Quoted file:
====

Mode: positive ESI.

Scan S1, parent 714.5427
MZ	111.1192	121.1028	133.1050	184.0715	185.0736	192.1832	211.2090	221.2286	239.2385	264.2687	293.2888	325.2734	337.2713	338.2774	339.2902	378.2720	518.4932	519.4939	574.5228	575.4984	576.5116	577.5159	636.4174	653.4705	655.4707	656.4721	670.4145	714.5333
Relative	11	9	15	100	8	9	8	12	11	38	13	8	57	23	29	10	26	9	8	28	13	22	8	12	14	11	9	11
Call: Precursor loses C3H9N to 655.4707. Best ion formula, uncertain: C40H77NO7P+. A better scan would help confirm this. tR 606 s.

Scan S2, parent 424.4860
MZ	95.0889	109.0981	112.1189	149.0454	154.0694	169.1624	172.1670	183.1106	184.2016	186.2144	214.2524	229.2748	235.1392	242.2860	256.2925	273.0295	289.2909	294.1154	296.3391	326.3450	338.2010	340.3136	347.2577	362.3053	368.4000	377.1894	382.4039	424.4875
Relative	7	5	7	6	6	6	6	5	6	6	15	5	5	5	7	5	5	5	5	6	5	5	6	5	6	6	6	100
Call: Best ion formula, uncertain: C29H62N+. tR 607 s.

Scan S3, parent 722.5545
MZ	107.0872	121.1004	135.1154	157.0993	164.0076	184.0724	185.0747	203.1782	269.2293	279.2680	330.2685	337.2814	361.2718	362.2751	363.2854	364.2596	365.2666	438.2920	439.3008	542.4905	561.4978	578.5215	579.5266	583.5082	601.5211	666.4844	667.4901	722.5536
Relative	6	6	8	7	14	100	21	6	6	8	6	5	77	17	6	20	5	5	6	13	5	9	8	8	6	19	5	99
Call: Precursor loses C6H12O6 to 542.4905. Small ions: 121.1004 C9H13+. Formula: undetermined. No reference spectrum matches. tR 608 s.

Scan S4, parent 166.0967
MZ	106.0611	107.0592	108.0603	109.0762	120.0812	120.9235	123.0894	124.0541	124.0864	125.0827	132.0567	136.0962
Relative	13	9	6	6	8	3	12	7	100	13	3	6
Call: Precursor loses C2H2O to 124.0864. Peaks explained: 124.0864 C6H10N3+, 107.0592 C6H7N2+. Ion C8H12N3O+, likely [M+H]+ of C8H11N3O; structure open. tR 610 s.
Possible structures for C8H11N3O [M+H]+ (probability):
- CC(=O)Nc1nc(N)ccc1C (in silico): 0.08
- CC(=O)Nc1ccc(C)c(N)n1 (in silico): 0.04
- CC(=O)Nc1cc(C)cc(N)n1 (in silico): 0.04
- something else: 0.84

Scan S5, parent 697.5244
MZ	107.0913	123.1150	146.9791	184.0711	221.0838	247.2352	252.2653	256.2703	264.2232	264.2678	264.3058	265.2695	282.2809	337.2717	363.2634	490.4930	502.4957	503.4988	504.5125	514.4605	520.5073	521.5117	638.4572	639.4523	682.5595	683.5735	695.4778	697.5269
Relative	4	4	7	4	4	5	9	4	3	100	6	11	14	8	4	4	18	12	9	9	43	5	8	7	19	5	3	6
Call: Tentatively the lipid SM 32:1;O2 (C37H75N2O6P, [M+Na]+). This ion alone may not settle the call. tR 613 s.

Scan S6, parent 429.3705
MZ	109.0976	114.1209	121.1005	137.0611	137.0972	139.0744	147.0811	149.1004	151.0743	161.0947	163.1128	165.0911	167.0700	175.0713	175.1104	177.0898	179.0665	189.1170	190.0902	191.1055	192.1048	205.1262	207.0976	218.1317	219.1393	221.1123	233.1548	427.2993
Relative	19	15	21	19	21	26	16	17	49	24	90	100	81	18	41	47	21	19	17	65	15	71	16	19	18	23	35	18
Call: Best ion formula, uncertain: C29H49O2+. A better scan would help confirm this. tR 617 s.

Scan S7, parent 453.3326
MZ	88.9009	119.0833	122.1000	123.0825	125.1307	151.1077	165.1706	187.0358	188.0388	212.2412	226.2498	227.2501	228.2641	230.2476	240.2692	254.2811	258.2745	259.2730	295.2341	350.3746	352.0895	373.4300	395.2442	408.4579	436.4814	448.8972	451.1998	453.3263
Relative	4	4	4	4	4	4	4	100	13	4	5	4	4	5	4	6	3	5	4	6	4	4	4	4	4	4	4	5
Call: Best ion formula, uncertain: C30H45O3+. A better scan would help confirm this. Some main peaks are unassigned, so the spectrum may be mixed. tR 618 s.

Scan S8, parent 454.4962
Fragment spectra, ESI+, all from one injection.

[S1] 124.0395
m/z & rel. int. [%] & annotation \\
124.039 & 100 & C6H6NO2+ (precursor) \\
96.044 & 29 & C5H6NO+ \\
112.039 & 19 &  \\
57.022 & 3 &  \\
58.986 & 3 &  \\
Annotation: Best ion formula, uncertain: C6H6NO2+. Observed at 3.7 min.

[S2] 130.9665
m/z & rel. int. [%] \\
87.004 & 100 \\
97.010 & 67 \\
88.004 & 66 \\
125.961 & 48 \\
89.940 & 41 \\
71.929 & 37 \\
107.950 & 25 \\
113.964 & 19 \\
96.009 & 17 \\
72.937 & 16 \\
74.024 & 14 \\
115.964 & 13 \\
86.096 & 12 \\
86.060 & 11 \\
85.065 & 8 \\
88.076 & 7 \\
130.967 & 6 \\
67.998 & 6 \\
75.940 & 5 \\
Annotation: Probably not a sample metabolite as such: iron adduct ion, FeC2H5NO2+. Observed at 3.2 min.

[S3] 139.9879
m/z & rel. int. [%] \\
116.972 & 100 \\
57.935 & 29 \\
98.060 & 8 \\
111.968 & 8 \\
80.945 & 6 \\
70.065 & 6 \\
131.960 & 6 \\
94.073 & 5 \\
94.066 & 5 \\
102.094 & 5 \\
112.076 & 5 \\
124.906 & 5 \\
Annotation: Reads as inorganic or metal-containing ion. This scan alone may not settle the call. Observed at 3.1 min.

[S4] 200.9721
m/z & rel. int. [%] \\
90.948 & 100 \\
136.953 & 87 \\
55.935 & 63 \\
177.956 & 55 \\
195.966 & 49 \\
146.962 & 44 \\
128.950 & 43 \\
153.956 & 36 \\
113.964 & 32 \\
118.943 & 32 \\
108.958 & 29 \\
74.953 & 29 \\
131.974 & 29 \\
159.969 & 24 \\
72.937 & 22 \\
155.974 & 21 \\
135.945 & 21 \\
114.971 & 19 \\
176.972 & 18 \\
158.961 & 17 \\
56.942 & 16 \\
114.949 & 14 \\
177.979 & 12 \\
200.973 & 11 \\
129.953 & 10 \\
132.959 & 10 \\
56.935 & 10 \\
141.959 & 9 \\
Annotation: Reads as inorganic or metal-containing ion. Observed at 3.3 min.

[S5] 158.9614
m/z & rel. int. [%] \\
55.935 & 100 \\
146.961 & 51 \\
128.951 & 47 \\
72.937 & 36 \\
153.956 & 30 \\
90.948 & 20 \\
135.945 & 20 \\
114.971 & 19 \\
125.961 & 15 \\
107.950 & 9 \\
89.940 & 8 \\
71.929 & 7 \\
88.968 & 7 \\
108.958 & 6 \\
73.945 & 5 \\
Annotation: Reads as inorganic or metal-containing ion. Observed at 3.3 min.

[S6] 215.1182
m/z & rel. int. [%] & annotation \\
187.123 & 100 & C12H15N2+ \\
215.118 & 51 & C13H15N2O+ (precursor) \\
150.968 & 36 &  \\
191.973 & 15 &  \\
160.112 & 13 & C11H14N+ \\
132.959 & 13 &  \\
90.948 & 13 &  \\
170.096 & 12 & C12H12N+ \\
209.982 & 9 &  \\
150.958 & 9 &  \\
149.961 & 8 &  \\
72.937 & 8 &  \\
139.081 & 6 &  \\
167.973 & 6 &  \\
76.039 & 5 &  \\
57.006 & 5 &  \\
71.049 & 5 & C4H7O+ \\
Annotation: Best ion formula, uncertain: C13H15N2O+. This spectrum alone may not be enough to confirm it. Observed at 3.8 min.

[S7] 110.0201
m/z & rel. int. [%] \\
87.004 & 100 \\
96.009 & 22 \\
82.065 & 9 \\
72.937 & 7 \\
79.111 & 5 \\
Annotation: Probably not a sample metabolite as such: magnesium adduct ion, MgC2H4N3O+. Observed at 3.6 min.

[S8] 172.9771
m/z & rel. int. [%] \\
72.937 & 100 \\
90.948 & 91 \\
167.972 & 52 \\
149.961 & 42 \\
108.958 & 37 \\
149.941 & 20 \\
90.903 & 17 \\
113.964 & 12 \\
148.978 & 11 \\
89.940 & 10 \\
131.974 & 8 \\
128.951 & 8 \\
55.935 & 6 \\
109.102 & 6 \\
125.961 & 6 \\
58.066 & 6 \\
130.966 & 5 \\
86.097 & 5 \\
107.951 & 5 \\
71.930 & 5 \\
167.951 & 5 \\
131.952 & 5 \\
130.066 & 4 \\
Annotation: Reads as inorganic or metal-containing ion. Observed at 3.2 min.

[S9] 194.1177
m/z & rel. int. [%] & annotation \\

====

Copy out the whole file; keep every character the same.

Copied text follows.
Mode: positive ESI.

Scan S1, parent 714.5427
MZ	111.1192	121.1028	133.1050	184.0715	185.0736	192.1832	211.2090	221.2286	239.2385	264.2687	293.2888	325.2734	337.2713	338.2774	339.2902	378.2720	518.4932	519.4939	574.5228	575.4984	576.5116	577.5159	636.4174	653.4705	655.4707	656.4721	670.4145	714.5333
Relative	11	9	15	100	8	9	8	12	11	38	13	8	57	23	29	10	26	9	8	28	13	22	8	12	14	11	9	11
Call: Precursor loses C3H9N to 655.4707. Best ion formula, uncertain: C40H77NO7P+. A better scan would help confirm this. tR 606 s.

Scan S2, parent 424.4860
MZ	95.0889	109.0981	112.1189	149.0454	154.0694	169.1624	172.1670	183.1106	184.2016	186.2144	214.2524	229.2748	235.1392	242.2860	256.2925	273.0295	289.2909	294.1154	296.3391	326.3450	338.2010	340.3136	347.2577	362.3053	368.4000	377.1894	382.4039	424.4875
Relative	7	5	7	6	6	6	6	5	6	6	15	5	5	5	7	5	5	5	5	6	5	5	6	5	6	6	6	100
Call: Best ion formula, uncertain: C29H62N+. tR 607 s.

Scan S3, parent 722.5545
MZ	107.0872	121.1004	135.1154	157.0993	164.0076	184.0724	185.0747	203.1782	269.2293	279.2680	330.2685	337.2814	361.2718	362.2751	363.2854	364.2596	365.2666	438.2920	439.3008	542.4905	561.4978	578.5215	579.5266	583.5082	601.5211	666.4844	667.4901	722.5536
Relative	6	6	8	7	14	100	21	6	6	8	6	5	77	17	6	20	5	5	6	13	5	9	8	8	6	19	5	99
Call: Precursor loses C6H12O6 to 542.4905. Small ions: 121.1004 C9H13+. Formula: undetermined. No reference spectrum matches. tR 608 s.

Scan S4, parent 166.0967
MZ	106.0611	107.0592	108.0603	109.0762	120.0812	120.9235	123.0894	124.0541	124.0864	125.0827	132.0567	136.0962
Relative	13	9	6	6	8	3	12	7	100	13	3	6
Call: Precursor loses C2H2O to 124.0864. Peaks explained: 124.0864 C6H10N3+, 107.0592 C6H7N2+. Ion C8H12N3O+, likely [M+H]+ of C8H11N3O; structure open. tR 610 s.
Possible structures for C8H11N3O [M+H]+ (probability):
- CC(=O)Nc1nc(N)ccc1C (in silico): 0.08
- CC(=O)Nc1ccc(C)c(N)n1 (in silico): 0.04
- CC(=O)Nc1cc(C)cc(N)n1 (in silico): 0.04
- something else: 0.84

Scan S5, parent 697.5244
MZ	107.0913	123.1150	146.9791	184.0711	221.0838	247.2352	252.2653	256.2703	264.2232	264.2678	264.3058	265.2695	282.2809	337.2717	363.2634	490.4930	502.4957	503.4988	504.5125	514.4605	520.5073	521.5117	638.4572	639.4523	682.5595	683.5735	695.4778	697.5269
Relative	4	4	7	4	4	5	9	4	3	100	6	11	14	8	4	4	18	12	9	9	43	5	8	7	19	5	3	6
Call: Tentatively the lipid SM 32:1;O2 (C37H75N2O6P, [M+Na]+). This ion alone may not settle the call. tR 613 s.

Scan S6, parent 429.3705
MZ	109.0976	114.1209	121.1005	137.0611	137.0972	139.0744	147.0811	149.1004	151.0743	161.0947	163.1128	165.0911	167.0700	175.0713	175.1104	177.0898	179.0665	189.1170	190.0902	191.1055	192.1048	205.1262	207.0976	218.1317	219.1393	221.1123	233.1548	427.2993
Relative	19	15	21	19	21	26	16	17	49	24	90	100	81	18	41	47	21	19	17	65	15	71	16	19	18	23	35	18
Call: Best ion formula, uncertain: C29H49O2+. A better scan would help confirm this. tR 617 s.

Scan S7, parent 453.3326
MZ	88.9009	119.0833	122.1000	123.0825	125.1307	151.1077	165.1706	187.0358	188.0388	212.2412	226.2498	227.2501	228.2641	230.2476	240.2692	254.2811	258.2745	259.2730	295.2341	350.3746	352.0895	373.4300	395.2442	408.4579	436.4814	448.8972	451.1998	453.3263
Relative	4	4	4	4	4	4	4	100	13	4	5	4	4	5	4	6	3	5	4	6	4	4	4	4	4	4	4	5
Call: Best ion formula, uncertain: C30H45O3+. A better scan would help confirm this. Some main peaks are unassigned, so the spectrum may be mixed. tR 618 s.

Scan S8, parent 454.4962
Fragment spectra, ESI+, all from one injection.

[S1] 124.0395
m/z & rel. int. [%] & annotation \\
124.039 & 100 & C6H6NO2+ (precursor) \\
96.044 & 29 & C5H6NO+ \\
112.039 & 19 &  \\
57.022 & 3 &  \\
58.986 & 3 &  \\
Annotation: Best ion formula, uncertain: C6H6NO2+. Observed at 3.7 min.

[S2] 130.9665
m/z & rel. int. [%] \\
87.004 & 100 \\
97.010 & 67 \\
88.004 & 66 \\
125.961 & 48 \\
89.940 & 41 \\
71.929 & 37 \\
107.950 & 25 \\
113.964 & 19 \\
96.009 & 17 \\
72.937 & 16 \\
74.024 & 14 \\
115.964 & 13 \\
86.096 & 12 \\
86.060 & 11 \\
85.065 & 8 \\
88.076 & 7 \\
130.967 & 6 \\
67.998 & 6 \\
75.940 & 5 \\
Annotation: Probably not a sample metabolite as such: iron adduct ion, FeC2H5NO2+. Observed at 3.2 min.

[S3] 139.9879
m/z & rel. int. [%] \\
116.972 & 100 \\
57.935 & 29 \\
98.060 & 8 \\
111.968 & 8 \\
80.945 & 6 \\
70.065 & 6 \\
131.960 & 6 \\
94.073 & 5 \\
94.066 & 5 \\
102.094 & 5 \\
112.076 & 5 \\
124.906 & 5 \\
Annotation: Reads as inorganic or metal-containing ion. This scan alone may not settle the call. Observed at 3.1 min.

[S4] 200.9721
m/z & rel. int. [%] \\
90.948 & 100 \\
136.953 & 87 \\
55.935 & 63 \\
177.956 & 55 \\
195.966 & 49 \\
146.962 & 44 \\
128.950 & 43 \\
153.956 & 36 \\
113.964 & 32 \\
118.943 & 32 \\
108.958 & 29 \\
74.953 & 29 \\
131.974 & 29 \\
159.969 & 24 \\
72.937 & 22 \\
155.974 & 21 \\
135.945 & 21 \\
114.971 & 19 \\
176.972 & 18 \\
158.961 & 17 \\
56.942 & 16 \\
114.949 & 14 \\
177.979 & 12 \\
200.973 & 11 \\
129.953 & 10 \\
132.959 & 10 \\
56.935 & 10 \\
141.959 & 9 \\
Annotation: Reads as inorganic or metal-containing ion. Observed at 3.3 min.

[S5] 158.9614
m/z & rel. int. [%] \\
55.935 & 100 \\
146.961 & 51 \\
128.951 & 47 \\
72.937 & 36 \\
153.956 & 30 \\
90.948 & 20 \\
135.945 & 20 \\
114.971 & 19 \\
125.961 & 15 \\
107.950 & 9 \\
89.940 & 8 \\
71.929 & 7 \\
88.968 & 7 \\
108.958 & 6 \\
73.945 & 5 \\
Annotation: Reads as inorganic or metal-containing ion. Observed at 3.3 min.

[S6] 215.1182
m/z & rel. int. [%] & annotation \\
187.123 & 100 & C12H15N2+ \\
215.118 & 51 & C13H15N2O+ (precursor) \\
150.968 & 36 &  \\
191.973 & 15 &  \\
160.112 & 13 & C11H14N+ \\
132.959 & 13 &  \\
90.948 & 13 &  \\
170.096 & 12 & C12H12N+ \\
209.982 & 9 &  \\
150.958 & 9 &  \\
149.961 & 8 &  \\
72.937 & 8 &  \\
139.081 & 6 &  \\
167.973 & 6 &  \\
76.039 & 5 &  \\
57.006 & 5 &  \\
71.049 & 5 & C4H7O+ \\
Annotation: Best ion formula, uncertain: C13H15N2O+. This spectrum alone may not be enough to confirm it. Observed at 3.8 min.

[S7] 110.0201
m/z & rel. int. [%] \\
87.004 & 100 \\
96.009 & 22 \\
82.065 & 9 \\
72.937 & 7 \\
79.111 & 5 \\
Annotation: Probably not a sample metabolite as such: magnesium adduct ion, MgC2H4N3O+. Observed at 3.6 min.

[S8] 172.9771
m/z & rel. int. [%] \\
72.937 & 100 \\
90.948 & 91 \\
167.972 & 52 \\
149.961 & 42 \\
108.958 & 37 \\
149.941 & 20 \\
90.903 & 17 \\
113.964 & 12 \\
148.978 & 11 \\
89.940 & 10 \\
131.974 & 8 \\
128.951 & 8 \\
55.935 & 6 \\
109.102 & 6 \\
125.961 & 6 \\
58.066 & 6 \\
130.966 & 5 \\
86.097 & 5 \\
107.951 & 5 \\
71.930 & 5 \\
167.951 & 5 \\
131.952 & 5 \\
130.066 & 4 \\
Annotation: Reads as inorganic or metal-containing ion. Observed at 3.2 min.

[S9] 194.1177
m/z & rel. int. [%] & annotation \\